And, by the way, don’t worry whether you can be hypnotized or not. Almost everyone can. The only people who typically cannot are those with severe intellectual disabilities or certain types of schizophrenia.
Here are some factors to consider as you look for the hypnotist who is right for you:
Qualifications. Hypnosis is not a licensed profession. Education and training in hypnotism and coaching vary. Most professional hypnotists are certified by national associations with educational and ethical standards like The National Guild of Hypnotists. Time in practice is another indication, but not the sole criterion for a hypnotist’s suitability for your issue. You want someone who has been in practice for a while working with issues similar to yours, but that doesn’t mean a newcomer to the field with specific experience may not be the perfect person to help you achieve your goals.
Life and Professional experience. Find out if the hypnotist’s background is a good match for your life experience and needs. Often hypnotists are best at helping people handle issues they themselves have overcome. At the least find out if the hypnotist has worked successfully with people with your issue. Most hypnotists and other coaches will invite you to talk on the phone or come in for a complimentary consultation where you can get a sense of their background and suitability for your concerns.
Attitude/Chemistry. If you are gay, don’t go to a hypnotist with repressed homophobia. If religion is important to you, find someone who seems to have a spiritual approach. If you are in 12 step recovery, find someone who understands what is involved whether he or she is in recovery themselves or not.
Gender. Do you prefer a male or female hypnotist? Gender may not be a factor in your case or for an issue like quitting smoking, but if it is for you, listen to your instinct.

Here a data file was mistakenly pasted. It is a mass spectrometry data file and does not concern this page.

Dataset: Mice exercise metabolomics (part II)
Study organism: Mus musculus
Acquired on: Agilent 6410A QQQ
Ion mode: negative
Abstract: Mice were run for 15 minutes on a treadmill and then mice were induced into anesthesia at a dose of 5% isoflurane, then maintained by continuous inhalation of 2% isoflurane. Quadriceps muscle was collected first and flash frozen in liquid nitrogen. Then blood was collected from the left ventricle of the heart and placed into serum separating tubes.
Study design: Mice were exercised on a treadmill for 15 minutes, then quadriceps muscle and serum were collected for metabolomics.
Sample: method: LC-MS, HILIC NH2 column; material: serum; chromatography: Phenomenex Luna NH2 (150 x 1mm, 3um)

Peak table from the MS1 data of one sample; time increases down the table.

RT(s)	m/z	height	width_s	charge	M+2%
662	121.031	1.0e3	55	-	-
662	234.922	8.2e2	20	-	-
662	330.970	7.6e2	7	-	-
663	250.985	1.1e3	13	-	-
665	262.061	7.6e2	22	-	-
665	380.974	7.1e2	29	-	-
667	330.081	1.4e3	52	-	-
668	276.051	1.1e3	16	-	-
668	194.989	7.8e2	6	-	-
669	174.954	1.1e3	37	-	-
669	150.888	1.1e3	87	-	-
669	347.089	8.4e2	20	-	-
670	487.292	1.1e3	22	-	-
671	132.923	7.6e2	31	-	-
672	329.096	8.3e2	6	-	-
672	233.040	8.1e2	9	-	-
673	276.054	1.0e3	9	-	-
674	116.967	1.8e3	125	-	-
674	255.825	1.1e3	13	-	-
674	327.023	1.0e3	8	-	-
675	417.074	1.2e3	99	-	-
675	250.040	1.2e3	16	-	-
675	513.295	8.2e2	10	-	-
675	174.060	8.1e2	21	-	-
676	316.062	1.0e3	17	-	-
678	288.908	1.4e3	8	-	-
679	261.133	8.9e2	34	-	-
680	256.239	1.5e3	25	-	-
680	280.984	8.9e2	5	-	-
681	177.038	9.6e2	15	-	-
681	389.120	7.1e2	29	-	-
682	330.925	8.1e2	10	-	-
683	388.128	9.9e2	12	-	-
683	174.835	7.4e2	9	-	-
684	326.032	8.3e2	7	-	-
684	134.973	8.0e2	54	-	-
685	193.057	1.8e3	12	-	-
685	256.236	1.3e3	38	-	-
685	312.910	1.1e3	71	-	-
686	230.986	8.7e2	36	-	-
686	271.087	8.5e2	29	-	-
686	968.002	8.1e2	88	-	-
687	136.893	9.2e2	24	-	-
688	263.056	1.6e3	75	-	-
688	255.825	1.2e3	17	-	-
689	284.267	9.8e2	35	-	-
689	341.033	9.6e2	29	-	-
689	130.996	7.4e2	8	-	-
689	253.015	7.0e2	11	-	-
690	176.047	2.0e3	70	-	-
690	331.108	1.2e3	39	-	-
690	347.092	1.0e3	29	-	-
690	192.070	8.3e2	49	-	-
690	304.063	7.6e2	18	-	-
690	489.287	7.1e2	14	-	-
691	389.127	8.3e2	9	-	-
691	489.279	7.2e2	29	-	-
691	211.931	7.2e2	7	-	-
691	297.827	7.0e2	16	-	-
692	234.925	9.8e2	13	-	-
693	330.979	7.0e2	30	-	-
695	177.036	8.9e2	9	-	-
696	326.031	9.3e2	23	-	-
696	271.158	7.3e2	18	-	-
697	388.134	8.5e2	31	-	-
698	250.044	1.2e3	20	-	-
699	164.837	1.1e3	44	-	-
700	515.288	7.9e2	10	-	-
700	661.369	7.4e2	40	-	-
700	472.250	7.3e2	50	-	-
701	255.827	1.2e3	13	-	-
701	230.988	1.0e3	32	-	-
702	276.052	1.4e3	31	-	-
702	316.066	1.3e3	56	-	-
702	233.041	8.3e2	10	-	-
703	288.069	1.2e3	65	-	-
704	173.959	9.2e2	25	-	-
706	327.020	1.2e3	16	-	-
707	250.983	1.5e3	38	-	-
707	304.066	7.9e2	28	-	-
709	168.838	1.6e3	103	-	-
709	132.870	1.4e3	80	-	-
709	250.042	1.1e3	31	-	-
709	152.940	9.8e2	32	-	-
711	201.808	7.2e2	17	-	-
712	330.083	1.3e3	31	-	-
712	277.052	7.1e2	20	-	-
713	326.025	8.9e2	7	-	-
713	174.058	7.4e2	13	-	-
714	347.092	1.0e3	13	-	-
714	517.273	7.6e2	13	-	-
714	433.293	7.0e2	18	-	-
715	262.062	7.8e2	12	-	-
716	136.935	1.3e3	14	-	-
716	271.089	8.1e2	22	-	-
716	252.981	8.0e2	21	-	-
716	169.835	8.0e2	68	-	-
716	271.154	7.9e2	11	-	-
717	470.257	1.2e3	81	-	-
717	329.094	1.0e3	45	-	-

Realistic claims. Beware of exaggerated claims. No one can guarantee 100% success from any human intervention. Be cautious of those who claim to do so.
Cost. A hypnotist should be clear about how much hypnosis sessions cost and how many he or she recommends for your issue. Most hypnotists will offer you a free 30 minute consultation in the office of on the phone. Why not take them up on the offer?
Very expensive “Programs” and Very Cheap Groups. Beware of attempts to lock you into “programs” for dozens of sessions in advance and thousands of dollars. Generally this is more marketing hype than sound hypnosis. And don’t expect too much from low priced hypnosis groups. Some people get good results from these groups. Many don’t.
How to Research Hypnotists
The internet makes it very easy to get a sense of a hypnotist before you even call. Here are a few tips. Remember you are the boss and are shopping for someone who may become very important to you. Your choice of a hypnotist is certainly at least as important as the issue you are looking to address. Is it important to stop smoking? Finally lose weight and keep it off? Handle that challenging relationship? Get your drinking, anger, fear problem under control? Then spend a little time to make sure you are working with a professional who can and will genuinely help.
I have worked with many people over the years who started with the wrong person and lost valuable time in addressing their issue, sometimes becoming jaded against the possibility of change at all.
Visit their webpage. You will get a feel for them and get answers to many of your questions.
Look at comments and reviews from former clients, especially on yelp.com .
Ask your doctor, therapist and friends if they know anyone they can recommend.
Call a prospective hypnotist and ask questions. Get a feel for them over the phone. Are they rushed or interested in what you have to say? Do they seem to have a solution that will work with you? How many sessions do they recommend? Are they forthcoming about costs?
Take advantage of the offer of a free consultation if you have any doubts. Many hypnotists will gladly either spend time with you on the phone or invite you to come into their office for a 15-30 minute free consultation.
And, if you go to the first session and feel it is not a good match. Don’t be afraid to tell that hypnotist you will not be continuing with them and look for the one that is right for you. Remember hypnotism is about giving you back your own power and you are always the boss.